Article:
WRF Member Clair Davis Asks, "What Makes Calvinists Tick?"
Communicating the Christian gospel clearly must include deep empathy of the way those in another culture are likely to misconceive it. For instance, Muslims have deep appreciation for intimacy within their families, so a gospel with a Western overly-individualistic setting must be transcended and overcome,
probably by working harder and deeper within the family orientations of the biblical covenant.
That ‘contextualization’ is true even within a Christian setting, where old sectarian emphases die hard but we need to do it. Jesus has told us clearly that when we agree he will hear us, so it is high time that we insiders worked harder to understand each other. I learned that from my student Marq who had been part of a group doing student evangelism in Mexico City. Nothing went right, no one there had any interest in their message at all. Marq was sure they needed to pray, asking the Lord to change student hearts. But the group leader objected, stating that would be clearly against their theological orientation, as they believed in human ‘free will,’ that God could have nothing to do with shaping human decisions. Marq knew that couldn’t be right and began to find out for himself what the Bible had to say, how I got to know him. That story has encouraged me so much—because I had never ever heard anything like that before. In my experience, no matter what believers claimed their theology to be, no one had ever objected to that kind of prayer. I believe that almost always every believer is an ‘implicit Calvinist.’
That helps us. Our ‘Calvinist’ or ‘Reformed’ orientation shouldn’t be something that separates us from other believers but rather, once misunderstandings have been resolved, should bring us all together, not just theoretically but in the way we live our lives before the Lord.
We will need some serious conversation. The Bible speaks of God's election, that he actively chooses his people, that he himself breaks the bondage of their rebellious thinking and brings them back to himself. What does that mean? Isn’t it that God’s election comes ‘before’ anything else, that anything we do depends upon him and his love for us?
That is hard to accept for anyone. We’re sure that we are the way we are because of choices we have ourselves made. We all are proud of being in charge on our own destinies, we are all ‘implicit Pelagians.’ Only when we recognize what we really are like, those who deliberately and thoroughly mislead ourselves into minimizing our sinful hearts, only then can election be deeply encouraging to us as our only real hope.
For most of us, also within the Reformed tradition itself, most confusion revolves around questions of ‘priority’ or ‘sequence.’ What does it mean that God’s will and his action come ‘before’ ours? Does that mean we need first to be confident that God has indeed chosen us ‘before’ we can do anything else? That is not at all a theoretical question; many have felt unready to come to Jesus Christ until they could be sure of that, and have lived long lives of deep despair. So much of the old New England theology went that way. But the fact is that being confident of election somehow without enjoying life in Christ just doesn’t happen. You were not ‘chosen’ in the blue, but ‘chosen in Christ.’ There is no knowledge of election without faith in Jesus Christ, never ever.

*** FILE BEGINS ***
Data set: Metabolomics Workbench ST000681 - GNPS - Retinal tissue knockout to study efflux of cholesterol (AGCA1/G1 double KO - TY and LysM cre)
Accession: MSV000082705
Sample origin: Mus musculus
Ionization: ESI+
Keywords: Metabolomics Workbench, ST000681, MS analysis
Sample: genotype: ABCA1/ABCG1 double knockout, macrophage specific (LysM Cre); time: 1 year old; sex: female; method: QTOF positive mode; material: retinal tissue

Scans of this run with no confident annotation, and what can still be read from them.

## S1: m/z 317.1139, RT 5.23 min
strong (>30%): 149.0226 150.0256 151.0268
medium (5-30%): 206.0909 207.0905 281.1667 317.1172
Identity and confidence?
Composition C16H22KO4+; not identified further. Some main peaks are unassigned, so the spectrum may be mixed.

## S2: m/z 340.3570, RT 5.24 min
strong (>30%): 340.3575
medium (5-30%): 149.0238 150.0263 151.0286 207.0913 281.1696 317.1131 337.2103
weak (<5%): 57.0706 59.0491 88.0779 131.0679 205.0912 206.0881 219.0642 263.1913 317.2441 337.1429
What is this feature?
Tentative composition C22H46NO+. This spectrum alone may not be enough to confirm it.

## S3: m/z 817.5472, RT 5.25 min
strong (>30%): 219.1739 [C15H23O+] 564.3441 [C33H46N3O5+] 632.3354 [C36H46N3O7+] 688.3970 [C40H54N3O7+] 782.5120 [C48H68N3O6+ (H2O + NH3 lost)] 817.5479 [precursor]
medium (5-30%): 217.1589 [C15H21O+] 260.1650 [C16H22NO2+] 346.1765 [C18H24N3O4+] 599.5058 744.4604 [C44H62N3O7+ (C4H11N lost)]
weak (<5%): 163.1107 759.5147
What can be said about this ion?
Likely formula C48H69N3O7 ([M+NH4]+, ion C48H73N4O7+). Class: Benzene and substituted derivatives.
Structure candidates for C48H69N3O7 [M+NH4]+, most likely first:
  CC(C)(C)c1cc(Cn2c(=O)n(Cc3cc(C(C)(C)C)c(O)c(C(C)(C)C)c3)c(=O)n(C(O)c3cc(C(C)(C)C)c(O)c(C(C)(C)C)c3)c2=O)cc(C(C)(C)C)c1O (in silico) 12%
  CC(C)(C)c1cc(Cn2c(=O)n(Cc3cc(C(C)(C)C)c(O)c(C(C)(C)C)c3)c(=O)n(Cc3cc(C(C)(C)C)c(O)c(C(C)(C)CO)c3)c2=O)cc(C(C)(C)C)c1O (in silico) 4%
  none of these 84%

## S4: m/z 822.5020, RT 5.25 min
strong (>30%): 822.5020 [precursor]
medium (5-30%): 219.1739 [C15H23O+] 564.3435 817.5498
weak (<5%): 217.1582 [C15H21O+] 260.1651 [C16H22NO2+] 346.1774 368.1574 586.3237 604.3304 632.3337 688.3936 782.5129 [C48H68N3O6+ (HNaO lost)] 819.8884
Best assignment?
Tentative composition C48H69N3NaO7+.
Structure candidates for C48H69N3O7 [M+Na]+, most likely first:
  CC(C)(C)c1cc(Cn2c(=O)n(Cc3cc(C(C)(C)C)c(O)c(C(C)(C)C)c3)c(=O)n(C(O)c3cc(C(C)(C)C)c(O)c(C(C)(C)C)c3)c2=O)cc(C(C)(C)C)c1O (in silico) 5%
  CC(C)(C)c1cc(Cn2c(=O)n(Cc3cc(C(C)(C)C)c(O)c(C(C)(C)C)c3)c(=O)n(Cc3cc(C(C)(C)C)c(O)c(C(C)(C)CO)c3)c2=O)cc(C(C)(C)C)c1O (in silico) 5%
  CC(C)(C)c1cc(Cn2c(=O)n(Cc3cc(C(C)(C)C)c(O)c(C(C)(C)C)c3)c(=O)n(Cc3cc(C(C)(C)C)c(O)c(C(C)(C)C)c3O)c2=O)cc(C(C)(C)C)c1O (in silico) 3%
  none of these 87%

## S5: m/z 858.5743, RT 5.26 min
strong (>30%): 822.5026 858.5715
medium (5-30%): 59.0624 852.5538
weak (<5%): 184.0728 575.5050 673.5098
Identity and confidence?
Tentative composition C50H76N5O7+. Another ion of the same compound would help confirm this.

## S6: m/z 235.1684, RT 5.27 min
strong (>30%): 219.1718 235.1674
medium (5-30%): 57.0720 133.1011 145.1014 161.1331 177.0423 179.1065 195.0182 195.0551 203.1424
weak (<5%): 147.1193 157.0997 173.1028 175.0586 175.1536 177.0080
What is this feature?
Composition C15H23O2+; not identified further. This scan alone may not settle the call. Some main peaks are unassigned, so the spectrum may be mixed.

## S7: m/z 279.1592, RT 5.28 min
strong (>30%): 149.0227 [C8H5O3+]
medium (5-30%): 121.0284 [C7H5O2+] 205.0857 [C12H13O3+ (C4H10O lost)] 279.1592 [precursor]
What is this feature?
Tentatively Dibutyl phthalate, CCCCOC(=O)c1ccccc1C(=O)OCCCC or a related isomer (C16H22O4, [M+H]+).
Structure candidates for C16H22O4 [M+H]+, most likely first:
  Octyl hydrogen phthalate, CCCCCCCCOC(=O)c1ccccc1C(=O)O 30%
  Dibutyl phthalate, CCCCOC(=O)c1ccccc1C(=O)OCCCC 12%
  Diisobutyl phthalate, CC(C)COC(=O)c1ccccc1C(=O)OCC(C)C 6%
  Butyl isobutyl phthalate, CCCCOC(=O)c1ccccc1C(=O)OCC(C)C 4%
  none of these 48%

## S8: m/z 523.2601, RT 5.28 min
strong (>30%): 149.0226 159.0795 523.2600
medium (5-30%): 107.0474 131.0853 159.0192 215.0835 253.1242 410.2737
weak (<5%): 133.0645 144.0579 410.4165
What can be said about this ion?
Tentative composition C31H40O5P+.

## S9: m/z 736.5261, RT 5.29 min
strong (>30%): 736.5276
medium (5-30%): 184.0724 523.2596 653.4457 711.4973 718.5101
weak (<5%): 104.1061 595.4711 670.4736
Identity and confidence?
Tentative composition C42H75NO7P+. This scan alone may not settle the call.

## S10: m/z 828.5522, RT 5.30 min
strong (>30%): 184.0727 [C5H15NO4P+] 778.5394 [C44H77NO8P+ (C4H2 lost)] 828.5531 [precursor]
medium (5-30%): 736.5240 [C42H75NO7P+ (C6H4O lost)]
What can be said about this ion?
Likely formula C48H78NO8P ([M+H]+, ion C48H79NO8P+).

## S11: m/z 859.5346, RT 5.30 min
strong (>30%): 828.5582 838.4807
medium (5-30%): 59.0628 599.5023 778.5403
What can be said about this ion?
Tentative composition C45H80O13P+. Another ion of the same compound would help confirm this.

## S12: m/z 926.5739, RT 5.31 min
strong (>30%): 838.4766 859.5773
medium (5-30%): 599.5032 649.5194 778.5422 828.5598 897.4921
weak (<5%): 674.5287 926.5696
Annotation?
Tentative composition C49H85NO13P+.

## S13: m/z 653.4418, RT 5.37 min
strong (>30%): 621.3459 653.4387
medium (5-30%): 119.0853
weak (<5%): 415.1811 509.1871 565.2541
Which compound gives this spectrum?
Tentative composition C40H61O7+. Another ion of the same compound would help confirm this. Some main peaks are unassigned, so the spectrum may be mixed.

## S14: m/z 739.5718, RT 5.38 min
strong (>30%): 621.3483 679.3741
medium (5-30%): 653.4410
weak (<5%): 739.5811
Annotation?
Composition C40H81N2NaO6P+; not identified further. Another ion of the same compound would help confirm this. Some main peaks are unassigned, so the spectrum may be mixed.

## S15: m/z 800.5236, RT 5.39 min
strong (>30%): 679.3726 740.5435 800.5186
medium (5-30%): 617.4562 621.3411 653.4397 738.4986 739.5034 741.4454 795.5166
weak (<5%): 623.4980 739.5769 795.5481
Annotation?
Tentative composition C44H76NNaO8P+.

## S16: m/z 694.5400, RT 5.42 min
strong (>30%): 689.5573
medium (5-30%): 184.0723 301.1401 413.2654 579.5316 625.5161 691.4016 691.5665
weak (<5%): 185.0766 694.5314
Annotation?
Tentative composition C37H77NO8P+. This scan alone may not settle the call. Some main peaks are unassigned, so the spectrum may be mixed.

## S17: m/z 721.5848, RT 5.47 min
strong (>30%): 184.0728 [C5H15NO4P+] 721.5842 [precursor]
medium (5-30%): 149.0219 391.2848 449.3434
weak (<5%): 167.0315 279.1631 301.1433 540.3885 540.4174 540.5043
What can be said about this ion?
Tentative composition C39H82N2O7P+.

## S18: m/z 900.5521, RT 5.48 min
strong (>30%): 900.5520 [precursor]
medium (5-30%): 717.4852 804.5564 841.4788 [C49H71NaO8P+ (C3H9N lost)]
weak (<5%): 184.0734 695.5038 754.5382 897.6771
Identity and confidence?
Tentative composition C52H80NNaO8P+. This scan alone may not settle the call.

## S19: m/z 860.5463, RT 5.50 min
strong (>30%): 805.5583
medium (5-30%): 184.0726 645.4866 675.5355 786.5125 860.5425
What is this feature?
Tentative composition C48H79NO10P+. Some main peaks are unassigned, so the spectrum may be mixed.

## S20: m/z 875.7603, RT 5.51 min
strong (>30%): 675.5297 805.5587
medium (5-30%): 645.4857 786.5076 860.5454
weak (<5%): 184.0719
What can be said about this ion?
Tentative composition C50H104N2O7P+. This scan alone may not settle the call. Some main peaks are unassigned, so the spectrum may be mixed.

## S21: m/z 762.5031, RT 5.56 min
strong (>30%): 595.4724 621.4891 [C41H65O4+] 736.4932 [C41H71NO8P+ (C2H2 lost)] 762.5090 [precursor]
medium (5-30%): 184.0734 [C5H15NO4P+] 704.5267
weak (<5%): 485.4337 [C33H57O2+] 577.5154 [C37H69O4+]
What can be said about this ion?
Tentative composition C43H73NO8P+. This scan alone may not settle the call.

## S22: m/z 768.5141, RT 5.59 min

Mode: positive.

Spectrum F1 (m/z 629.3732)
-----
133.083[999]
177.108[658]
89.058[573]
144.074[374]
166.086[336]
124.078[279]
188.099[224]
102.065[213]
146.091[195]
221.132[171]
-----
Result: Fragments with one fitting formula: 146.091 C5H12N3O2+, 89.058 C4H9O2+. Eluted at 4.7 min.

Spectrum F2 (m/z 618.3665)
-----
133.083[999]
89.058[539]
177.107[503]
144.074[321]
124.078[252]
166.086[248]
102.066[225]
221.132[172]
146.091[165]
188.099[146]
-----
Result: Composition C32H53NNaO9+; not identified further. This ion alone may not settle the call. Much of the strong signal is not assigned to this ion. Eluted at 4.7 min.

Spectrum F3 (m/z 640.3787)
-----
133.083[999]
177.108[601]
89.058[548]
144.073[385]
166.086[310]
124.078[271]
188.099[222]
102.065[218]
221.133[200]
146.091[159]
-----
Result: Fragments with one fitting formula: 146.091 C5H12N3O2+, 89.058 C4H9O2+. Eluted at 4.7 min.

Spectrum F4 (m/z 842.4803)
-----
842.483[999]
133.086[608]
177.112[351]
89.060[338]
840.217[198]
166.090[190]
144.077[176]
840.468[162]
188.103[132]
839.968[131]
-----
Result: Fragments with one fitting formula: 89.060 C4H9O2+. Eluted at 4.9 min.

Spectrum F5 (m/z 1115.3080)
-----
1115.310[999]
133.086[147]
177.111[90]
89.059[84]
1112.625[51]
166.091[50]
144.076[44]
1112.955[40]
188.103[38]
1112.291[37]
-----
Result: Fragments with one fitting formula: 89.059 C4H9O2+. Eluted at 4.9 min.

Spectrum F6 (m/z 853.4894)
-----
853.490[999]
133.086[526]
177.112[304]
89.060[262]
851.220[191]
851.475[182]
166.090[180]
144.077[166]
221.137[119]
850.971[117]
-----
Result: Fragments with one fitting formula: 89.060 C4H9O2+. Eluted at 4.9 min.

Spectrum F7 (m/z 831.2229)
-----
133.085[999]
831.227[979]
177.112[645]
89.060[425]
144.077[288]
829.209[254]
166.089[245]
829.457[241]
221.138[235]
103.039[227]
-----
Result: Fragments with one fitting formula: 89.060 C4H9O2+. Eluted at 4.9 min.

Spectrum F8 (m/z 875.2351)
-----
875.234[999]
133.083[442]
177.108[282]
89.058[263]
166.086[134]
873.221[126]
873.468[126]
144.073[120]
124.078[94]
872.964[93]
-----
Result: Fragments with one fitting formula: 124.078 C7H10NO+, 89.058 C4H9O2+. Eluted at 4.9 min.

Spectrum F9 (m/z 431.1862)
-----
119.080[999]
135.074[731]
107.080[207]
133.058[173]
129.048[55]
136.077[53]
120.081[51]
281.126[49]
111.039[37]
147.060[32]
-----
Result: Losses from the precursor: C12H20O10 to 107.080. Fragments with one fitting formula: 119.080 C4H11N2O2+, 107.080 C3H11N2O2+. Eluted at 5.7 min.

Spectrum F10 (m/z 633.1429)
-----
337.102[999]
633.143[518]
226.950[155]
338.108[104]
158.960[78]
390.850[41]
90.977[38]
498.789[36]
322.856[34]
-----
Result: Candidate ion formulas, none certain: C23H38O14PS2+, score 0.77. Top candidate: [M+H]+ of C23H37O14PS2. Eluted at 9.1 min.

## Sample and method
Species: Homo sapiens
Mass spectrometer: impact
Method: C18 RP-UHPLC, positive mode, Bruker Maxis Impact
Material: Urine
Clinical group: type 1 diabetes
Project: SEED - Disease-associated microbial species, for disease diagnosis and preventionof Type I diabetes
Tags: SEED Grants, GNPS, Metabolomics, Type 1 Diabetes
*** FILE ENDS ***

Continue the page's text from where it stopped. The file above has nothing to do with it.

Two things to remember. One is what ‘priority’ means. When I was a student of John Murray we were talking about the ‘ordo salutis,’ the way of salvation, the sequence Paul sketches for us in Romans 8. It seemed clear that regeneration ‘precedes’ faith—mustn’t that mean that you are born again before you believe? Murray set us all straight, vigorously and loudly: to speak of a regenerate unbeliever is a theological monstrosity! That ‘ordo’ is not at all temporal or experiential but instead logical or causal, that’s what he pushed us to understand. He was underlining sharply what we were just now talking about: keep your mind and heart clear from election thinking until it’s God's time and your time that you should.
The second thing to remember is very close to that: just when should we go down that path? When should we think about our having been chosen by God? The pattern in the book of Romans is the most obvious. The first five chapters cover the well-known ‘Roman Road,’ the description of what faith in Christ looks like: we are sinners, we can’t obey God, Jesus did, his righteousness is ours by faith in Jesus. Frequently we quit there, what else would we ever need to know? Only how we are to live our lives, that’s all! We have been set free from our guilt, our bad record—but how are we to live from now on? Yes, we live to follow the Lord’s course for our lives, to obey him and what he tells us to do—but that is so hard. How can we ever do it? We try and fail, try again and fail again, what other conclusion can we come to than that of dismal chapter 7, ‘wretched man that I am.’ Where can we find hope for our lives considering our hard struggle with idolatry and unbelief?